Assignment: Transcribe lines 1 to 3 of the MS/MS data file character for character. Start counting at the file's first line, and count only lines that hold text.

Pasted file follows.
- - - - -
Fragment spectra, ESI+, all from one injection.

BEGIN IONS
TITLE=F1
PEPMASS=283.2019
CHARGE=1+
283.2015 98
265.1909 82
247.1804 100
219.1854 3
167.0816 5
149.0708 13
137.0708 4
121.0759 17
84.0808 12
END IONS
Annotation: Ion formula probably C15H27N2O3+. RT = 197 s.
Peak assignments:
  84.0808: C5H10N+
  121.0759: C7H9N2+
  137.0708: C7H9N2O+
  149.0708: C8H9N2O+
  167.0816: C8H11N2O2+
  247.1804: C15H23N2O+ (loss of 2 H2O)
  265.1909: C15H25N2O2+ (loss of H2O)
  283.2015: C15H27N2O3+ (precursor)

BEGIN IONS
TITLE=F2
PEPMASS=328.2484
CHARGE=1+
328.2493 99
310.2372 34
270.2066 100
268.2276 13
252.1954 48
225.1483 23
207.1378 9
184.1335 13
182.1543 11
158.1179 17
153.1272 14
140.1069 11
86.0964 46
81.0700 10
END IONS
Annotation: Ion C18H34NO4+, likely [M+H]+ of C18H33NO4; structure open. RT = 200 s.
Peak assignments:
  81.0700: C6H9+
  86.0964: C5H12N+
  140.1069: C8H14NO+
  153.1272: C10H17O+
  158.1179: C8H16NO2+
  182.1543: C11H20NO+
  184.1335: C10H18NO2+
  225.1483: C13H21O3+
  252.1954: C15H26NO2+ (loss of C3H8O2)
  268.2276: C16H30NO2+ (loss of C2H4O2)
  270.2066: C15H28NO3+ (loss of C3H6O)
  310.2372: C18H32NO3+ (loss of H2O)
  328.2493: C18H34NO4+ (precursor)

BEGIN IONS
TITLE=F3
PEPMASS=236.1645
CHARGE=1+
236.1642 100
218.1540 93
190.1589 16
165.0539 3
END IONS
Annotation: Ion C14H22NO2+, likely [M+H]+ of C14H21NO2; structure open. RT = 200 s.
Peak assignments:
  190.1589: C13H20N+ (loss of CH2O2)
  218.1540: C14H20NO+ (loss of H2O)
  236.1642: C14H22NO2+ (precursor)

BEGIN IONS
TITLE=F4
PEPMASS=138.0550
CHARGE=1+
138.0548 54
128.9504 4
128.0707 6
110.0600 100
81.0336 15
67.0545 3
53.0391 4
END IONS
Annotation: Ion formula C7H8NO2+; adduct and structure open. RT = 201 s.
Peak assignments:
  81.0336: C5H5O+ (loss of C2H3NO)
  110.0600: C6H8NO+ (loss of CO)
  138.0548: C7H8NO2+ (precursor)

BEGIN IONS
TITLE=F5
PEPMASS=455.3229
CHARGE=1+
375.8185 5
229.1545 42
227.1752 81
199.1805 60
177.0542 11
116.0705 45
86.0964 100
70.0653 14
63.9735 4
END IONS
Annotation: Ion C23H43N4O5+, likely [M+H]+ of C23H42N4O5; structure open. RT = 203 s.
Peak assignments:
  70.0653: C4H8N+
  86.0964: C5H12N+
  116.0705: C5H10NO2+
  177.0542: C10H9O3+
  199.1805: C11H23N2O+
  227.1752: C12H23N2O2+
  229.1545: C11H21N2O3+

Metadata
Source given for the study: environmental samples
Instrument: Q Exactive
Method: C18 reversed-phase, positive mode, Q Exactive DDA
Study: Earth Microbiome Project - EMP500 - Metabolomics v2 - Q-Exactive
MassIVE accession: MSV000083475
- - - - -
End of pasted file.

Fragment spectra, ESI+, all from one injection.

BEGIN IONS
TITLE=F1